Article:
Aluminium or uPVC conservatory?

Many people who are looking to invest in a conservatory don’t realise that they actually have a choice when it comes to the materials it’s made out of.

Aluminium and uPVC are perhaps the most common two, and both have a range of benefits.

While you’re browsing the style of conservatory you’re interested in, it’s a wise idea to also take an interest in the materials it will be made out of. 

Aluminium conservatory 

Aluminium conservatory

One of the most significant benefits of aluminium is how hard-wearing it is. In fact, it’s one of the most resilient materials you could possibly pick.

Its strength means it’s an ideal material for casing large panes of glass, which is ideal if you’re planning on investing in a larger structure.

This material also has some of the same benefits as uPVC, as it doesn’t absorb water (as wood might do if it’s untreated) and is weather-resistant. This is also uniquely one metal you won’t have to worry about rusting. 

For those who have an eco-conscience, aluminium is the ideal choice as it is recyclable.

This means that if you decide to dismantle it, you can trust that your conservatory won’t have a detrimental effect on the environment.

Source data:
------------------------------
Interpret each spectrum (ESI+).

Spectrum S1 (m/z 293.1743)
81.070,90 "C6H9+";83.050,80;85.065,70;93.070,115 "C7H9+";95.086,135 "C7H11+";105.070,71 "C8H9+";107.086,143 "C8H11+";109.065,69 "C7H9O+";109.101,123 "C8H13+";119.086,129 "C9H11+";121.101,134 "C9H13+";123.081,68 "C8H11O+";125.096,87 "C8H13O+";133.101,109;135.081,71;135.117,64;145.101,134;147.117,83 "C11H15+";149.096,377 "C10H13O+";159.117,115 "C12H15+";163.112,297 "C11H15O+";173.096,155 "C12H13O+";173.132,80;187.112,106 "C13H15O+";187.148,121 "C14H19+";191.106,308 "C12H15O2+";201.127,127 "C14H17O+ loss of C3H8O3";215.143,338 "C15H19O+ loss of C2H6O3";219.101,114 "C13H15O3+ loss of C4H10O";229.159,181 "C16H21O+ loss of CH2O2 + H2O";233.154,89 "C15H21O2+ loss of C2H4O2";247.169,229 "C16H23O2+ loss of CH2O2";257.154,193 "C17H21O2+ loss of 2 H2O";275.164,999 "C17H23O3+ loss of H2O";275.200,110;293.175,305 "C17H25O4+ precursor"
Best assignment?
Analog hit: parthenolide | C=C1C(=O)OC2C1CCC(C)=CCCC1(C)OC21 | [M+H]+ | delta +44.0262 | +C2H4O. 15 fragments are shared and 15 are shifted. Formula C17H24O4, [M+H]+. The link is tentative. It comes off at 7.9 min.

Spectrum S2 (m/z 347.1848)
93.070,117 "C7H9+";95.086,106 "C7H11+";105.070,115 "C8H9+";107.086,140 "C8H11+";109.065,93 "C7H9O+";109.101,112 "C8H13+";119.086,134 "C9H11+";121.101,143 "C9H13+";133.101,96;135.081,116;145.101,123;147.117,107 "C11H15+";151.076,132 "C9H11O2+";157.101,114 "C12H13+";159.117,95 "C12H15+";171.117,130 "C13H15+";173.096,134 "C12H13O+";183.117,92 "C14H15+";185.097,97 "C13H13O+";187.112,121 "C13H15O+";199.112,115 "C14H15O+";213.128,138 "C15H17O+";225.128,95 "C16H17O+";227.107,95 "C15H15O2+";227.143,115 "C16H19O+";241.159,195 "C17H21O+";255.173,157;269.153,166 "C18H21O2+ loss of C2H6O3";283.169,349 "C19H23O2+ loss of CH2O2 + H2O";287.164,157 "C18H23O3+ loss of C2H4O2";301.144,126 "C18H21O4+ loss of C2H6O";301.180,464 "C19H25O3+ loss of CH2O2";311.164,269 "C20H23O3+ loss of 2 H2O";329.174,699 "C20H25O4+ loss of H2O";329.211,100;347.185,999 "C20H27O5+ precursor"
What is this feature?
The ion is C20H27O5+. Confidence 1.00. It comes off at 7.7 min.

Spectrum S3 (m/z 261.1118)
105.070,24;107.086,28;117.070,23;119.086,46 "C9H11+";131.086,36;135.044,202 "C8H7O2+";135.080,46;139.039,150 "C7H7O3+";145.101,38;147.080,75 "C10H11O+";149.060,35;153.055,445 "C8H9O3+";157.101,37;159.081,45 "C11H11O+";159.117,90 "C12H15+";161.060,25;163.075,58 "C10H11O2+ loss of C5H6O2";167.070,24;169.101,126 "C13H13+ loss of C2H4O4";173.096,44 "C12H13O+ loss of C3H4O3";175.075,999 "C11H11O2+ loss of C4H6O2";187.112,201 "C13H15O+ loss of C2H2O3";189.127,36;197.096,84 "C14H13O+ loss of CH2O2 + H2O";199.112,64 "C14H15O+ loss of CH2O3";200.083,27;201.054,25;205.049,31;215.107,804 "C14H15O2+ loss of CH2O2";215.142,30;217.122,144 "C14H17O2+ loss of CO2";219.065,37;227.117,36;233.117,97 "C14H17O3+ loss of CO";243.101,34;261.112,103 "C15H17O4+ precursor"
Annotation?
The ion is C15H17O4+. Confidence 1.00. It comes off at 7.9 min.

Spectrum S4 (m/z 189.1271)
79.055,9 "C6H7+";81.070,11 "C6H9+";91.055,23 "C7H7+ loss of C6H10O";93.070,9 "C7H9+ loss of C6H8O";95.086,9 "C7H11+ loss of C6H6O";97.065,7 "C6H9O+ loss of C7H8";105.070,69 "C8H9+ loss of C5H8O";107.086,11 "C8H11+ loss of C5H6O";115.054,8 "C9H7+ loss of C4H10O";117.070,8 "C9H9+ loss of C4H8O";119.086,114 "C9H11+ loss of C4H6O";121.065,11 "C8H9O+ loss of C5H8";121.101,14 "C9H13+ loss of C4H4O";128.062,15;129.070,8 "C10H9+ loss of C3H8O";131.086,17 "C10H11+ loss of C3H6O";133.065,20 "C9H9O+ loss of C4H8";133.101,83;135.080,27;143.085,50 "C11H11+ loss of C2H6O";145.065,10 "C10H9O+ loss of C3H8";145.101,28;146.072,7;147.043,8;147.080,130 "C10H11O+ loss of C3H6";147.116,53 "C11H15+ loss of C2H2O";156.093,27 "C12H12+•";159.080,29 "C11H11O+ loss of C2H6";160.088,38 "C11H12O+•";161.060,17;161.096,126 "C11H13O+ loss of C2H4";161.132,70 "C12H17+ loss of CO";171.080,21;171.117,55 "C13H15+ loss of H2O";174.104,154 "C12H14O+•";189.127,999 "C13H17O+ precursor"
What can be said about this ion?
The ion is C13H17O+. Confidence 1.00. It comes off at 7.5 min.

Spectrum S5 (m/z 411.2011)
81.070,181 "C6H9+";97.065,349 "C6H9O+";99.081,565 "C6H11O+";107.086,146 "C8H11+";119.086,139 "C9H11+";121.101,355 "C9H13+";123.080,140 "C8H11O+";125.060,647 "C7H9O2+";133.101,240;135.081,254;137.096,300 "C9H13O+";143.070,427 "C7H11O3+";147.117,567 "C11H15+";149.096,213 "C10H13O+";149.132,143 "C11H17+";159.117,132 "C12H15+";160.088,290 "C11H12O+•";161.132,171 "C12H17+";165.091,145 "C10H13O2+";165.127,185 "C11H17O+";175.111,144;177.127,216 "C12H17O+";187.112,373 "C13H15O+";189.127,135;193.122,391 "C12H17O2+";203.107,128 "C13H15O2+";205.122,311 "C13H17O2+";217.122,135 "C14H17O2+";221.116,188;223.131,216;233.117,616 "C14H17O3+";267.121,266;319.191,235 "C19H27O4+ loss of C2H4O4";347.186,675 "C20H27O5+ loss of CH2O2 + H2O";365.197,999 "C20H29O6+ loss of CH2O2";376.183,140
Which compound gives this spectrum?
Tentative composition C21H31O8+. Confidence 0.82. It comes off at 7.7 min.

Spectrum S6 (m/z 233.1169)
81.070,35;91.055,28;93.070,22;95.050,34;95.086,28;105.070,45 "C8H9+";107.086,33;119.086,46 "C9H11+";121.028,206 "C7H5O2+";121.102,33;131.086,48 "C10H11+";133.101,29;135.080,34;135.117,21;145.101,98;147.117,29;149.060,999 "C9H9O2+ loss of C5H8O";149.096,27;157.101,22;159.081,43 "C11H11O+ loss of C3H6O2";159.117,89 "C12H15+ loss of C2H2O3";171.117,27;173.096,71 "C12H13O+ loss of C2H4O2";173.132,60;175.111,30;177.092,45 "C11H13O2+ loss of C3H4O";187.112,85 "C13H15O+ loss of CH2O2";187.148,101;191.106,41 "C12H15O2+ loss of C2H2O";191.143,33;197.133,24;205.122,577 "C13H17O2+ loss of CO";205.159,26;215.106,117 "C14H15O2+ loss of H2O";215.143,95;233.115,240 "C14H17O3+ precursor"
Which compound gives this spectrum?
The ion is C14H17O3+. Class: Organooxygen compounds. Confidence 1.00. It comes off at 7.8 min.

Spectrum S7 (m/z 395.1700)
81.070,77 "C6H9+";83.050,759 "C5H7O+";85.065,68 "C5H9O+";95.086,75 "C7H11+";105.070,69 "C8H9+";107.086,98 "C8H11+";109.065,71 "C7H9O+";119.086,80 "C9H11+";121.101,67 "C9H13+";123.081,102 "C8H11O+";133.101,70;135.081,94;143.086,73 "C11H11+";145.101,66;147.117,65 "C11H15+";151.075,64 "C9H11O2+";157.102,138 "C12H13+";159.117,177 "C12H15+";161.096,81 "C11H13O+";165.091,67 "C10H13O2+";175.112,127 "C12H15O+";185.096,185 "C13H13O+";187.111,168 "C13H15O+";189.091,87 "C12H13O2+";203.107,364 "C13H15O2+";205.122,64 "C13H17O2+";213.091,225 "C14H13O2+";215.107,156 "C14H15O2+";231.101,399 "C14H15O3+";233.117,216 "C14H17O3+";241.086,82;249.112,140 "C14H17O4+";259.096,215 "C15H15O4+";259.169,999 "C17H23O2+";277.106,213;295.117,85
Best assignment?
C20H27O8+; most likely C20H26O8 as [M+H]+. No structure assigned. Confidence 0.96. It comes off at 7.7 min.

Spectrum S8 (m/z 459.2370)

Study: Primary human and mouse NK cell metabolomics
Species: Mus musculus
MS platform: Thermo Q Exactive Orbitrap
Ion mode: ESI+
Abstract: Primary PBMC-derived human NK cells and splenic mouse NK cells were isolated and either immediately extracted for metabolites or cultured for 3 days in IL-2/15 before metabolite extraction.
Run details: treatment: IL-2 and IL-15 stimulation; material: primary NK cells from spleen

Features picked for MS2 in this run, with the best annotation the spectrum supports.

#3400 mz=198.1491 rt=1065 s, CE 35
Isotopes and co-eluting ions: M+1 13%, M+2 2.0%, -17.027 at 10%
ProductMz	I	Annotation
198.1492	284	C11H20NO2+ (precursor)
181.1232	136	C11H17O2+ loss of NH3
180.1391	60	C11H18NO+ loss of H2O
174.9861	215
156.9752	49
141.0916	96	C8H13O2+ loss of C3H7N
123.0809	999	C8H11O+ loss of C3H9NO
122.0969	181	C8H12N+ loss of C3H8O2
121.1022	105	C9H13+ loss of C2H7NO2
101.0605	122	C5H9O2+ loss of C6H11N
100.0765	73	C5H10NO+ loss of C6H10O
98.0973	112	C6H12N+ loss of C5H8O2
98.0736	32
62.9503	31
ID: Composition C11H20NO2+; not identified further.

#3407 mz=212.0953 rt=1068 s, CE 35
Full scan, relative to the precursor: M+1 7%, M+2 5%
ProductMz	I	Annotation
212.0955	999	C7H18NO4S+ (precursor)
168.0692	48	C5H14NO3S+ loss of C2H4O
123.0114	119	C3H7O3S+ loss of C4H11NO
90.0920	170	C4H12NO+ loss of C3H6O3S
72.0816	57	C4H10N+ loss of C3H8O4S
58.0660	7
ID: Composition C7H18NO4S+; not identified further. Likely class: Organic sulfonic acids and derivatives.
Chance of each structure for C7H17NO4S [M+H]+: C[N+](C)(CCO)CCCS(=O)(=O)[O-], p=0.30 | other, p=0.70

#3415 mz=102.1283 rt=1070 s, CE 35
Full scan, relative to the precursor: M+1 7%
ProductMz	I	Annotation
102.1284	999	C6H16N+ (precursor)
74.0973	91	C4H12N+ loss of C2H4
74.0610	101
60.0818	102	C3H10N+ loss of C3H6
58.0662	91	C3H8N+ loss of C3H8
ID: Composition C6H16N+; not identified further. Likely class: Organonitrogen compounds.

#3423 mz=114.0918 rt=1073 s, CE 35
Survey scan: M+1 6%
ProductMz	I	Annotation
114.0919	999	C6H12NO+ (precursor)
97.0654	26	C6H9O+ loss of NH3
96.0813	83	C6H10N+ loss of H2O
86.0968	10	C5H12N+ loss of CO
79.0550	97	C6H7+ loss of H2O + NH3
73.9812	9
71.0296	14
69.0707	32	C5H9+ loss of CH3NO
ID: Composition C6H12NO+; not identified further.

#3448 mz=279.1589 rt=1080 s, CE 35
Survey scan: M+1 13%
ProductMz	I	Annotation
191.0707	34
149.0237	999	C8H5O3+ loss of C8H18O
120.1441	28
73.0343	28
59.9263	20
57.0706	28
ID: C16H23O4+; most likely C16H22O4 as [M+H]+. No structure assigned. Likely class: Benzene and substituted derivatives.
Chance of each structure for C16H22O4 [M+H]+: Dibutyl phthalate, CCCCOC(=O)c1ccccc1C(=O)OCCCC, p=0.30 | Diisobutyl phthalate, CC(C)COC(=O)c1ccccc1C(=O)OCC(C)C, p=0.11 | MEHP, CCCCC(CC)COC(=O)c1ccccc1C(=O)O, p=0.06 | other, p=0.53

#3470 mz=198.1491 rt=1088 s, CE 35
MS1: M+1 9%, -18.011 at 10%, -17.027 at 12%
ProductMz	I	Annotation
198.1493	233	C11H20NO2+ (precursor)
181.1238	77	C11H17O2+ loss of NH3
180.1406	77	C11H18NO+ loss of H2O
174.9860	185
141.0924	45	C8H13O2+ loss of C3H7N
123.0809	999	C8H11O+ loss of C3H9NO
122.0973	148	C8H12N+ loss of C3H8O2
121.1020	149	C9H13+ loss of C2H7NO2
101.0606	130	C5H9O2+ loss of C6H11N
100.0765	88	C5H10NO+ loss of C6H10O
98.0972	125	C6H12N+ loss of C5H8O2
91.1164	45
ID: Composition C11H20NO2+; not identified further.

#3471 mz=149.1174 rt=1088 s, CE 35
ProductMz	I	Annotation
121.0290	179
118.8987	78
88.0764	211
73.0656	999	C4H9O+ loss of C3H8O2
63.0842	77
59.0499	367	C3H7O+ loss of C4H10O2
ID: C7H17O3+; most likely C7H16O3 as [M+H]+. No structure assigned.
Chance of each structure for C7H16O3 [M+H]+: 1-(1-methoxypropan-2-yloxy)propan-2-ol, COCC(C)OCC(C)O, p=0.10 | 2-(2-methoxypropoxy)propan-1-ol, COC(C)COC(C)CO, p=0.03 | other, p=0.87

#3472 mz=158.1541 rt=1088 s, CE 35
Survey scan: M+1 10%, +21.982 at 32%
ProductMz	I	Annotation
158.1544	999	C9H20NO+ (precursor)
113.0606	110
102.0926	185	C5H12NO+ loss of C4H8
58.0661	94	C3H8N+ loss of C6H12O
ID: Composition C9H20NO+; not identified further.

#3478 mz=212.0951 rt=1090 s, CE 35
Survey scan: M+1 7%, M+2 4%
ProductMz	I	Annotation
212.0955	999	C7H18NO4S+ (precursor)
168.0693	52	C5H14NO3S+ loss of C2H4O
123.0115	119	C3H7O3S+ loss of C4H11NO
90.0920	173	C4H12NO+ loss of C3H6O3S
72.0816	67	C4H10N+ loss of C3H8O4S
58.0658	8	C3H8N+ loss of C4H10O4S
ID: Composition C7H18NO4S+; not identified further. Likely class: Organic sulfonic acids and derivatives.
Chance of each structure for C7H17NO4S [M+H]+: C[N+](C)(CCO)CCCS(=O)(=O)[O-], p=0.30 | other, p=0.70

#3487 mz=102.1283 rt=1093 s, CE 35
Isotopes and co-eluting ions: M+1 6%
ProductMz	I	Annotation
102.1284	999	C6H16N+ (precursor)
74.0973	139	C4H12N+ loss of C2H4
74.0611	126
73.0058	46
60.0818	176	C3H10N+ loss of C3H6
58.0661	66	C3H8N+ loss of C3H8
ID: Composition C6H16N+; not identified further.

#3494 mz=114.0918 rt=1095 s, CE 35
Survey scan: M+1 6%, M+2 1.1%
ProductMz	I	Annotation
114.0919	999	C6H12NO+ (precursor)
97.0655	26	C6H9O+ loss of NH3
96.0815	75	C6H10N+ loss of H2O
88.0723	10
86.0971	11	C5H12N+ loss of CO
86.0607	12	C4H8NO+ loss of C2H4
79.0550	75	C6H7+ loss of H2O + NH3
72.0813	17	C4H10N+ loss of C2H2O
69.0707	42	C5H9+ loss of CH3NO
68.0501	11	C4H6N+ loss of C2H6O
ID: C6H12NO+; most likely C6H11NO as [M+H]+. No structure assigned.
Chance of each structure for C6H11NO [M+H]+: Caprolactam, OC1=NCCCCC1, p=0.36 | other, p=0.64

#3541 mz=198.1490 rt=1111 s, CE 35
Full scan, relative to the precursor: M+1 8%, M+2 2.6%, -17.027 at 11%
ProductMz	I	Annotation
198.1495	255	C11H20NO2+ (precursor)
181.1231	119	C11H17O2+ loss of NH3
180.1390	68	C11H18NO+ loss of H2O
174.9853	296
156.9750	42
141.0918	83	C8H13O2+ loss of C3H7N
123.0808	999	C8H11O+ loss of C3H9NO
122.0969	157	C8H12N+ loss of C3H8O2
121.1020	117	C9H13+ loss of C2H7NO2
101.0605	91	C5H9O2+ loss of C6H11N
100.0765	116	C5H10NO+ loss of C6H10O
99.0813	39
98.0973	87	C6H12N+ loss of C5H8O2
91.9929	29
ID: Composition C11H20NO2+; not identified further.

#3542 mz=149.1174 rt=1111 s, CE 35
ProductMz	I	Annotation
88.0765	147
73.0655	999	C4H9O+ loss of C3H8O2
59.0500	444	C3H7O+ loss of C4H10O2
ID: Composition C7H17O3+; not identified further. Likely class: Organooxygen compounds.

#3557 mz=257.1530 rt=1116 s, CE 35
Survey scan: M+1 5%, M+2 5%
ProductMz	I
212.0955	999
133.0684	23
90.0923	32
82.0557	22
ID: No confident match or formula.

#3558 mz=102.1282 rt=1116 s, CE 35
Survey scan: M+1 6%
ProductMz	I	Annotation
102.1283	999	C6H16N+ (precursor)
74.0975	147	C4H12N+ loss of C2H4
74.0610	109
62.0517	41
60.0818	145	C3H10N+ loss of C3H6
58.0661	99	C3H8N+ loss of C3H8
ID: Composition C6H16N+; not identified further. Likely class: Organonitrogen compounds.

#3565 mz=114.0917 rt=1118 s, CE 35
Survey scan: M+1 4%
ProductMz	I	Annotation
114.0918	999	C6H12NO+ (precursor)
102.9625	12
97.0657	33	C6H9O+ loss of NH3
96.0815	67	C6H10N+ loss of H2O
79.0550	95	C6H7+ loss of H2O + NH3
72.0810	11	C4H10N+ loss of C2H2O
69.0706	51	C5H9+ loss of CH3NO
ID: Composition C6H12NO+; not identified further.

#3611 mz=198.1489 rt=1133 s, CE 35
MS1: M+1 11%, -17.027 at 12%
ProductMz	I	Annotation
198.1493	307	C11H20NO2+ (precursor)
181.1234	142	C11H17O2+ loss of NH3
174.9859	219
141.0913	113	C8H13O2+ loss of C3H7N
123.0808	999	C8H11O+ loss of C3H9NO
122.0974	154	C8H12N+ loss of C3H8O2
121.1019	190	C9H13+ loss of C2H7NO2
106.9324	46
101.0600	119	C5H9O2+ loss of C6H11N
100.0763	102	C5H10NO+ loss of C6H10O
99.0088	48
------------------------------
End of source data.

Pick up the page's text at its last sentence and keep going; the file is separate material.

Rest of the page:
When it comes to downsides, aluminium is also slightly more expensive to manufacture, but one of the biggest problems is that it isn’t as good an insulator as uPVC.

This is purely down to its ability to conduct heat. If you live in a colder climate and can’t bear the thought of losing heat in the colder months, then a plastic alternative might be better. If you’re wondering about costs of the conservatories then read our article about average conservatory costs here.

uPVC conservatory 

One of the most appealing features of uPVC is how resilient it is. If you are building your conservatory near the coastline, then this is probably the most ideal material to choose as aluminium doesn’t fare well in environments with high levels of sodium.

uPVC upholds far better in harsh weather. The reason for this is its resilience to corroding. Surprisingly, aluminium is susceptible to corroding over time; but only in some circumstances. 

Aluminium Conservatory

uPVC is also a perfect option in terms of its ability to trap heat. Plastic does not conduct heat nearly as well as any metal, and so it could be a preferable choice for those who want to maximise the benefits of their double-glazing.

A uPVC conservatory has two other significant benefits: it’s low maintenance and low-cost. You won’t have to constantly touch up the panels with paint or re-seal them to keep the moisture out. 

In terms of downsides, you may simply prefer the aesthetic of aluminium. Plastic panelling might not be entirely to your taste, and so an aluminium conservatory might look far more appealing on the eye. 

When it comes to picking between aluminium and uPVC, your final decision might be a question of personal taste.

While uPVC may be more low-maintenance, aluminium might be more suitable for a larger conservatory, or one that’s more classic in appearance. Alternatively, your proximity to the coastline might make your decision for you. 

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